After the respectability of the USA result, the Canada game was a gut punch. However, those of us with continual positivity running through our veins kept the faith. If you don’t believe me, listen.
A couple of areas of weakness should not undermine the fantastic play of Drew Spencer’s team. It didn’t need much to change for GB to win their first-ever WBC game.
Despite wearing their stunning red (home) jerseys, the infield inefficiencies continued in the Colombia game with the failure to convert the most routine of routine plays when Sweeney threw a little wide, and it popped out of the glove of Ward at first.
Seymour again reacted superbly with a deflected bounce and tagged the runner, but again, the double-play could not be turned as the ball failed to stick in Ward’s glove. By comparison, Colombia converted every opportunity.
With Colombia 3-0 up, Sweeney charged a chopped ball; he dropped it but recovered, and Ward was able to pick it at first to get the out. This felt pivotal. GB couldn’t allow the score to get away.
Murray drove in Ford, and then Young plated two with a cup-of-tea-deserving double to tie the scores. This was getting exciting.
Angels’ Gio Urshela chopped one wide of third base that Murray took with Machadoesque ease. He swivelled and got back to his feet to throw across the diamond for Ward to secure the out and keep the score level. That was big, especially as Jaden Rudd doubled to drive in two, and suddenly GB were ahead.
Everyone knew that the two-run lead was not enough. So a Harry Ford solo homer and Nick Ward run on a wild pitch gave breathing space as the game entered the ninth.
GB’s four-run lead was immediately reduced to three with a pinch-hit home run from Dilson Herrera.
Just three outs from victory, but the tension was ratcheted up when another routine play was botched. Harold Ramirez dragged the ball to Murray at the hot corner, but his throw was off target, and it bounced wide of Ward with Ramirez scampering to second.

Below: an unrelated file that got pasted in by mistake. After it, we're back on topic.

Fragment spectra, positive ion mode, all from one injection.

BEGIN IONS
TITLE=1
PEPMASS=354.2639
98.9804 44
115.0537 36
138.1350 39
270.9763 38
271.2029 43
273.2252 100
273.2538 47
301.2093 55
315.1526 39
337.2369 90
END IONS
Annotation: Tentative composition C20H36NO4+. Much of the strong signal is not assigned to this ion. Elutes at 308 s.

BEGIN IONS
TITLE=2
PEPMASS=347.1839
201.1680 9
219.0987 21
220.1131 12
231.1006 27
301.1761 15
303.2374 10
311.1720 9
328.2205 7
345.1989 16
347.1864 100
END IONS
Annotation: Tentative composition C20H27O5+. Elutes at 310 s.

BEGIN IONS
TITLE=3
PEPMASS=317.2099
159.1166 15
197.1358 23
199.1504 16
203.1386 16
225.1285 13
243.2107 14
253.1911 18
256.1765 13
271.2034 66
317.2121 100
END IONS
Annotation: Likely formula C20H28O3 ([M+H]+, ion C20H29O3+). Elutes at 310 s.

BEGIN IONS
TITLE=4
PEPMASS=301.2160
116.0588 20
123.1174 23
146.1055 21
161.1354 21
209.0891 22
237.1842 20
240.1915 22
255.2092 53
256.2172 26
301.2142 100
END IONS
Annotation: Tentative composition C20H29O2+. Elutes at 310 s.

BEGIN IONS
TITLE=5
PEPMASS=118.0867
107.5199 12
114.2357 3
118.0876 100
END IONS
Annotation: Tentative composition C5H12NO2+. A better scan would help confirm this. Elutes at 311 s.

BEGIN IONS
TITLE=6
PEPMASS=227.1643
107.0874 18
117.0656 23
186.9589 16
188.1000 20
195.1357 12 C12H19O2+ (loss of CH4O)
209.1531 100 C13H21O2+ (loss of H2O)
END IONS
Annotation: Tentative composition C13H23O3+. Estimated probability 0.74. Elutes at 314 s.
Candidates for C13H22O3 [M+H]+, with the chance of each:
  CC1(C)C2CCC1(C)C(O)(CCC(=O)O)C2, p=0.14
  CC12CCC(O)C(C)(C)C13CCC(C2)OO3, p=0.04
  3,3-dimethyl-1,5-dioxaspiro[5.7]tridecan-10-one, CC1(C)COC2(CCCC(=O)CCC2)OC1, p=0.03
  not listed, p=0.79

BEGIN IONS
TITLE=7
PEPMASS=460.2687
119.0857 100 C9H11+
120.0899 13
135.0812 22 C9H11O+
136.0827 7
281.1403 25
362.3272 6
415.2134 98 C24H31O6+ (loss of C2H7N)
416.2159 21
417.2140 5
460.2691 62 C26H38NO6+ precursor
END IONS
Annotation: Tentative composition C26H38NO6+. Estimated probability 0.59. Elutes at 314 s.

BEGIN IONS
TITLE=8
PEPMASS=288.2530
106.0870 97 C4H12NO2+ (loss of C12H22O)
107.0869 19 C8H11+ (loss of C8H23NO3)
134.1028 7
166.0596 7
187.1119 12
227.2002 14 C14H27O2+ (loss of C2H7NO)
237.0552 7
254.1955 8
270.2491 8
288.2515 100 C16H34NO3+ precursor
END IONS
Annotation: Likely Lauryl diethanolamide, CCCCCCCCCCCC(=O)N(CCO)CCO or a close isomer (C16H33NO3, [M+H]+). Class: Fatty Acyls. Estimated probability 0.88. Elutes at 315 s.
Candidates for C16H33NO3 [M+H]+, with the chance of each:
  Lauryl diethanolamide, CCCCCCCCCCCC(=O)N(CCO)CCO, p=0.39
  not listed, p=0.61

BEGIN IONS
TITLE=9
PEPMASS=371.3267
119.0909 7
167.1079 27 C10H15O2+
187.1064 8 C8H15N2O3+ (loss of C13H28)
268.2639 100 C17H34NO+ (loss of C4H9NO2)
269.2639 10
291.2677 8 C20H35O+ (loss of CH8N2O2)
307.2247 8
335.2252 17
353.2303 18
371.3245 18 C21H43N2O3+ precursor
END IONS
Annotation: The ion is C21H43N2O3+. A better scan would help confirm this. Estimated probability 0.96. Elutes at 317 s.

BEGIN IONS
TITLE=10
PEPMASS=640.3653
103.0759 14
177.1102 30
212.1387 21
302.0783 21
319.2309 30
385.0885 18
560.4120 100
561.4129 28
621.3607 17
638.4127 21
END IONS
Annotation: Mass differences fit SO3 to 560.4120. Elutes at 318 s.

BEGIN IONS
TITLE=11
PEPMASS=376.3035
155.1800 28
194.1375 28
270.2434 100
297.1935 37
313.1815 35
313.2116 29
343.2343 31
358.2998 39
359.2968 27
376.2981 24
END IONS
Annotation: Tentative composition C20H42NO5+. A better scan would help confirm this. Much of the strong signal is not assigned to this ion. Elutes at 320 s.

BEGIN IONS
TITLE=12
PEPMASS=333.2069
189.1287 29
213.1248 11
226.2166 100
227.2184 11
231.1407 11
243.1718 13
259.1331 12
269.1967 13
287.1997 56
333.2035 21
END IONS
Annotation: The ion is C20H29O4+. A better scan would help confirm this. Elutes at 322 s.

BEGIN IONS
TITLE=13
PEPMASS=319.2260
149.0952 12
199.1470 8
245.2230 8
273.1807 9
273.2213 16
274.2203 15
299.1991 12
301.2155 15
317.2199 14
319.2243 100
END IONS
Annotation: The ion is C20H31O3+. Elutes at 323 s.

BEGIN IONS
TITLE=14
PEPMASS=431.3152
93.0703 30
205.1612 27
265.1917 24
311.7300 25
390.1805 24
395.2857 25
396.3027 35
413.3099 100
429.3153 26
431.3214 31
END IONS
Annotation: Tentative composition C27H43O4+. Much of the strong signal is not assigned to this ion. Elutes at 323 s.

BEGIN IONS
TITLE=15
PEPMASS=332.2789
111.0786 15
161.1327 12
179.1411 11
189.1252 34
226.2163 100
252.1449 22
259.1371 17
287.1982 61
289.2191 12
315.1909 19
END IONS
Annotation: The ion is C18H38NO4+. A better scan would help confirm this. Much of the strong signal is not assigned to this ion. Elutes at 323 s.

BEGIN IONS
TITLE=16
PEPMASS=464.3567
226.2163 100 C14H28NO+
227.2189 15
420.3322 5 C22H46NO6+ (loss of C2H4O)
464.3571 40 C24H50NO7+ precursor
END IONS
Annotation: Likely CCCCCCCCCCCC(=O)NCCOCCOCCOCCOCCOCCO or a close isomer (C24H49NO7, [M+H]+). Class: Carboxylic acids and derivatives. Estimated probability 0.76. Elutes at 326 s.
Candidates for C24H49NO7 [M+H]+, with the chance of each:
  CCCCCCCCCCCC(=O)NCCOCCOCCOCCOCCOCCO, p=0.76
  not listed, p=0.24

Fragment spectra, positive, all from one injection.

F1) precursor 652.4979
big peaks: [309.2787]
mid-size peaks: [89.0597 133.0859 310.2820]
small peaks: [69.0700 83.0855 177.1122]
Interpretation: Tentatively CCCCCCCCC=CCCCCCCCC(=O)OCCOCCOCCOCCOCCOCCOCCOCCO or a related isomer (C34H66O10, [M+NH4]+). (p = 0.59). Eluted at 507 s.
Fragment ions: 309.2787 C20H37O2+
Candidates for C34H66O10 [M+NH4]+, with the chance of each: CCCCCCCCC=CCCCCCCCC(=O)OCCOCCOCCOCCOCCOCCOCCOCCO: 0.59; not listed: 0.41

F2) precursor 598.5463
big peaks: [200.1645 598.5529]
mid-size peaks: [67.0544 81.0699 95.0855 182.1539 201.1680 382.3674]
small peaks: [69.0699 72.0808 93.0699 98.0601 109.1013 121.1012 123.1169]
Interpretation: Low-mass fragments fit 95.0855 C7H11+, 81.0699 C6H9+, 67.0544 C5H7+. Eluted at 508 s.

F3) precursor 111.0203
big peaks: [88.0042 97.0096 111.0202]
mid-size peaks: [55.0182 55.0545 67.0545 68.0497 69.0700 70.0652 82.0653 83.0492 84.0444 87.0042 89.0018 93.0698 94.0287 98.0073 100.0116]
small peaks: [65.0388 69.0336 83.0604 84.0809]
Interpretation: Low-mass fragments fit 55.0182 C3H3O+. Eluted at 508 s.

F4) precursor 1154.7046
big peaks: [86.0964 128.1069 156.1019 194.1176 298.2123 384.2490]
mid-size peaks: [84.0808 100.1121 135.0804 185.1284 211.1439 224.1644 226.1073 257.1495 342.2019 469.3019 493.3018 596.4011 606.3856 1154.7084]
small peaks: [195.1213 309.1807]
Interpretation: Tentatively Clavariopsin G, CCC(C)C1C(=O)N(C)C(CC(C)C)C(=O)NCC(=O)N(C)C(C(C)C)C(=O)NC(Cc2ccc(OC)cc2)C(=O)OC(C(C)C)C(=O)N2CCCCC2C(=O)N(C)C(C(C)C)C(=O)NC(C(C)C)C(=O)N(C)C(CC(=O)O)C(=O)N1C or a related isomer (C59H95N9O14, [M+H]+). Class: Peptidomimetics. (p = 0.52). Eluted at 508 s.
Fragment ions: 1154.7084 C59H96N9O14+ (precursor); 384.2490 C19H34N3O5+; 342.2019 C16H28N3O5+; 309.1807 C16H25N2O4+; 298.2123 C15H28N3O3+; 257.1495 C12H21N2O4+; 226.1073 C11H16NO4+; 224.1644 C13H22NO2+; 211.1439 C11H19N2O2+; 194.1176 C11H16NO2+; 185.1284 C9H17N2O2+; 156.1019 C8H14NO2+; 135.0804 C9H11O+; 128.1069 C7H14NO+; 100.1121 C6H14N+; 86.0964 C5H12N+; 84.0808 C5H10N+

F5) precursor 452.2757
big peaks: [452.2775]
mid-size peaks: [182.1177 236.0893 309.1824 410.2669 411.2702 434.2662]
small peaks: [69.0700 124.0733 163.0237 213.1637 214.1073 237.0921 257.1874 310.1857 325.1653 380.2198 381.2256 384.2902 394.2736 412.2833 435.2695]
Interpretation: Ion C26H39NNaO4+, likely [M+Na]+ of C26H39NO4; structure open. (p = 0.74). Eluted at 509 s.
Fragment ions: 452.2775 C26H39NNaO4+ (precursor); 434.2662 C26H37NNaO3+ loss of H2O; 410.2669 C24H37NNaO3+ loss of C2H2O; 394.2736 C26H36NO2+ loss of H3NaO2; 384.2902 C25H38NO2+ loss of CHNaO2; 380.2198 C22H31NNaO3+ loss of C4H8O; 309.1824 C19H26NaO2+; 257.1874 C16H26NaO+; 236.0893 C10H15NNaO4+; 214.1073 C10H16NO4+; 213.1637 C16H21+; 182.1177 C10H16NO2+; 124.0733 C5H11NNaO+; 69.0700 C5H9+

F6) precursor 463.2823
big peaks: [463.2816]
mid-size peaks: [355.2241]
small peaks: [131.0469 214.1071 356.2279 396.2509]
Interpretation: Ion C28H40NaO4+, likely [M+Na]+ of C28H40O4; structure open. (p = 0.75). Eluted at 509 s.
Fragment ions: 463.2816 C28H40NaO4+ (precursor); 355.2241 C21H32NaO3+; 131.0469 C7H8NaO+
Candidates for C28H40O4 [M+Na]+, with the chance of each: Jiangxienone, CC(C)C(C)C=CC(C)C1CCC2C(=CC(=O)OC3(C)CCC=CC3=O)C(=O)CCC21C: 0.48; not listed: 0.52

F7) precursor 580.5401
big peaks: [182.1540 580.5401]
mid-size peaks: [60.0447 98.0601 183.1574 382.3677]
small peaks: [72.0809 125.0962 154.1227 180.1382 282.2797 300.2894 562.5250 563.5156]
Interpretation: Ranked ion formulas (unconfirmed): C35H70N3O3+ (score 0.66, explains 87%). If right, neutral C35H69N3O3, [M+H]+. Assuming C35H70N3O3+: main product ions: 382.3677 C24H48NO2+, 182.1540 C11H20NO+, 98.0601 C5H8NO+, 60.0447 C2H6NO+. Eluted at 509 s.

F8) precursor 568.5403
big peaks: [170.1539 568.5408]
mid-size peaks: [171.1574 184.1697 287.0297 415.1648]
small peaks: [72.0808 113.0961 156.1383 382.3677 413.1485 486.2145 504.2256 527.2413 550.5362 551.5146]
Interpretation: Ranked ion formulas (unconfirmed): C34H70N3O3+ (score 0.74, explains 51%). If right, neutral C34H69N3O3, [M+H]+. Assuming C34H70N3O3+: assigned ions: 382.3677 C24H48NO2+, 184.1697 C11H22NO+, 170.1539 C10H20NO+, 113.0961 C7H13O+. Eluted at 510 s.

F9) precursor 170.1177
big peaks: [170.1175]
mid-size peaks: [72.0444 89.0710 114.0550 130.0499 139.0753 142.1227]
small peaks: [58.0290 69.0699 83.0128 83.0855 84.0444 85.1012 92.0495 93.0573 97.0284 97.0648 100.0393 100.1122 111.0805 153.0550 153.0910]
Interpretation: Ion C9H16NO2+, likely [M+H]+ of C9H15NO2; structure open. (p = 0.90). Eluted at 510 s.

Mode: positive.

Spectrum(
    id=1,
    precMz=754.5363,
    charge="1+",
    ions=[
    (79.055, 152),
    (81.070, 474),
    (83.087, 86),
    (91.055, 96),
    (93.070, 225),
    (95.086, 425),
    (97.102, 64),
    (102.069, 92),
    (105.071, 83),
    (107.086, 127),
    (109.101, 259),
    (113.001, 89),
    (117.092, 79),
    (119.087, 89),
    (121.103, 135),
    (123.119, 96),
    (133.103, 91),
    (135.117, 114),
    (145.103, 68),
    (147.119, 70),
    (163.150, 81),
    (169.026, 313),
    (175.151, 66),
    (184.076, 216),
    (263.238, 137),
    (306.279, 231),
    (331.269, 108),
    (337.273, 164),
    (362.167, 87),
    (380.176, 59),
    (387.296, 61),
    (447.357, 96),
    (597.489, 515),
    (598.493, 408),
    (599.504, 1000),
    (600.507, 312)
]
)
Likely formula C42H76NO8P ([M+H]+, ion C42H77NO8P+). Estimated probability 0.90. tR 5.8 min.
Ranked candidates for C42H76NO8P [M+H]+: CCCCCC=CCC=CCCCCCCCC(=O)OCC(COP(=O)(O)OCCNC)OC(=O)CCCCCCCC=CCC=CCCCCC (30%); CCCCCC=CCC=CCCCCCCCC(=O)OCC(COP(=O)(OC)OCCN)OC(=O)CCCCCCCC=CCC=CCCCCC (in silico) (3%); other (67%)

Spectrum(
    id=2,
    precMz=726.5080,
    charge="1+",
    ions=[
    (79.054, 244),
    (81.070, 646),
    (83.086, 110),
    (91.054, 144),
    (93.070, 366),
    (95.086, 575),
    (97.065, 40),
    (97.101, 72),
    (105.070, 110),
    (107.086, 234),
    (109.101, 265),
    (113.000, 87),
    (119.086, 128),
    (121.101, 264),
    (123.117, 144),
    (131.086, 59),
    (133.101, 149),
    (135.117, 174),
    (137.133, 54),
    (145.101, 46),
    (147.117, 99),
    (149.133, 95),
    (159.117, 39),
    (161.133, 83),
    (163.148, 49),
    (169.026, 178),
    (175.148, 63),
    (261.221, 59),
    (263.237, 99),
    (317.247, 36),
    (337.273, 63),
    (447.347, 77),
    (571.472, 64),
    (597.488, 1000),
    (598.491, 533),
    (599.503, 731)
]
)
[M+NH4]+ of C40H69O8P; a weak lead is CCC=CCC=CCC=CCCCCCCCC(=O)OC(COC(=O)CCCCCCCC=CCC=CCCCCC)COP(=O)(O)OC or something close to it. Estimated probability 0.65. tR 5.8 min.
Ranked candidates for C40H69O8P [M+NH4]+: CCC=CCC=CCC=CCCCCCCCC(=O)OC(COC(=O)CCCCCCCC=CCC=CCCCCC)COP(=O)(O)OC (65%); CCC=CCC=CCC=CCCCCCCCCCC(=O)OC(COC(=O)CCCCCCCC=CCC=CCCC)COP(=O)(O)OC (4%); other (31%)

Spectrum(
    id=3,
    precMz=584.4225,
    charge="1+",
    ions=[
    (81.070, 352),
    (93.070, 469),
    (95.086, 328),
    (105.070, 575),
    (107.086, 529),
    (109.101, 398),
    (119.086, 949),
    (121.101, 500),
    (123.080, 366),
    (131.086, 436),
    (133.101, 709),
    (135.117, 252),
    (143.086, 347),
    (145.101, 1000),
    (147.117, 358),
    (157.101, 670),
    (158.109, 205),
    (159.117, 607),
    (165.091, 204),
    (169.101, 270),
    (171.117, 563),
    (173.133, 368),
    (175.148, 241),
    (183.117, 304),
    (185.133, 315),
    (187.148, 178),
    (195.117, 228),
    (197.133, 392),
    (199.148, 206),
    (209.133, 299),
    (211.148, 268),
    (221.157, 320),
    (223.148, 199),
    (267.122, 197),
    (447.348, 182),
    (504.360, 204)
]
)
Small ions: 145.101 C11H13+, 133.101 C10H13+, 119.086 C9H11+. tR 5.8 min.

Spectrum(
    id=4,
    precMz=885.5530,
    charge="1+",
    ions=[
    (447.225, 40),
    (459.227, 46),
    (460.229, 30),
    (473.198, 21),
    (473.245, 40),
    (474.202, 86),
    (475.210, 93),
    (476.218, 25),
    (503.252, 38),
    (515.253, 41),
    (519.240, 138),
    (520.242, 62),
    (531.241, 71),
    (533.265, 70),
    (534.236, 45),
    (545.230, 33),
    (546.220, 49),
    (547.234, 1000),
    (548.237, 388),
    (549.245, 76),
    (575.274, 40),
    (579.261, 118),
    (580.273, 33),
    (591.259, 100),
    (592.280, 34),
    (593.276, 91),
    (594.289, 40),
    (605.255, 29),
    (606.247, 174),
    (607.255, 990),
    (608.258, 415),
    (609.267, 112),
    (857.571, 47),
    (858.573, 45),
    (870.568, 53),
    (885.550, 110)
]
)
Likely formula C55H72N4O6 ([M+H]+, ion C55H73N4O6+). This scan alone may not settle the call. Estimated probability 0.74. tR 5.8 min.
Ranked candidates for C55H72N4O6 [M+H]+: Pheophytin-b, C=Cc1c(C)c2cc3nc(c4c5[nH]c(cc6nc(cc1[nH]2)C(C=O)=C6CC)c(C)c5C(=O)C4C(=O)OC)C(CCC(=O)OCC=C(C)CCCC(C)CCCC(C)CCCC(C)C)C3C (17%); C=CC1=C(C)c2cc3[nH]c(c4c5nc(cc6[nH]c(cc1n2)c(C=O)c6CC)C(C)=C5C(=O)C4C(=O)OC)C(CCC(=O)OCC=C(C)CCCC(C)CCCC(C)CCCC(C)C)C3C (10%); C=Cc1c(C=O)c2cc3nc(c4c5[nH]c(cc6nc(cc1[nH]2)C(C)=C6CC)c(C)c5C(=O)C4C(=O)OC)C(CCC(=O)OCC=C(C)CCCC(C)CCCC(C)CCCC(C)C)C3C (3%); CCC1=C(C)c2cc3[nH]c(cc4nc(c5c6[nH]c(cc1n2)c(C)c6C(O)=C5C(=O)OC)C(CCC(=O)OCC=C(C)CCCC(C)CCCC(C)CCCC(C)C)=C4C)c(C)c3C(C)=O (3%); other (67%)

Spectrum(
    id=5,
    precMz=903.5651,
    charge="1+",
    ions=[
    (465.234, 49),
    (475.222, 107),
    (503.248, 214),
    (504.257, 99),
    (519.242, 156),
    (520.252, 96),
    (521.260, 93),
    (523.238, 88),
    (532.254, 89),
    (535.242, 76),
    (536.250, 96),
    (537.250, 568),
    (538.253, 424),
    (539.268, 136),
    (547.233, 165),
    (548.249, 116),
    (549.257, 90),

Urshela flew out to Young in left field and Ramirez wisely decided not to test the GB outfielder’s arm. Jorge Alfaro singled, and ominously, with two on, Colombia had the tying run at the plate.
A ball in the dirt allowed Alfaro to move to second. The double-play situation was avoided. Runners at second and third. The tension was palpable.
Gibaut induced the groundball. It rolled slowly to short. I held my breath. Sweeney grabbed it and steadied. A run scored as Ramirez crossed home plate but Sweeney wasn’t heading home, he was always going to first. Rodriguez had wheels, this was going to be a bang-bang play.
Sweeney gripped the ball out of his glove. I was still holding my breath. Those two seconds in Phoenix felt like two minutes underwater. Sweeney’s throws today had been over Ward’s head and wide of Ward’s glove. Everyone in Chase Field knew the magnitude of this throw.
The ball flew across the infield but noooooooo, it was dragging Ward wide again. I’m not a heightist, but Ward is only 5-foot-9. It’s just not fair. My eyes followed the trajectory of the ball towards the Colombia dugout. Rodriguez would surely end up at second with two runs scoring. But wait, Ward had dug the ball out of the dirt. And his stretch kept his foot on the bag. It was a textbook scoop at first. He had only gone and done it. I took a breath. I needed it.
That was the play. This is my highlight of the season. Your season highlight might be more spectacular, but I don’t think I will ever forget Nick Ward stepping up and producing the goods when the pressure was at its highest.
With two outs, it was left to Gibaut to secure Great Britain’s first-ever win in the WBC. Subsequent results would mean that GB will appear in the next World Baseball Classic, strengthening the future of baseball in the UK.
What was your highlight play of 2023? Think outside of the box. Make it personal. Let us know in the comments or on social media.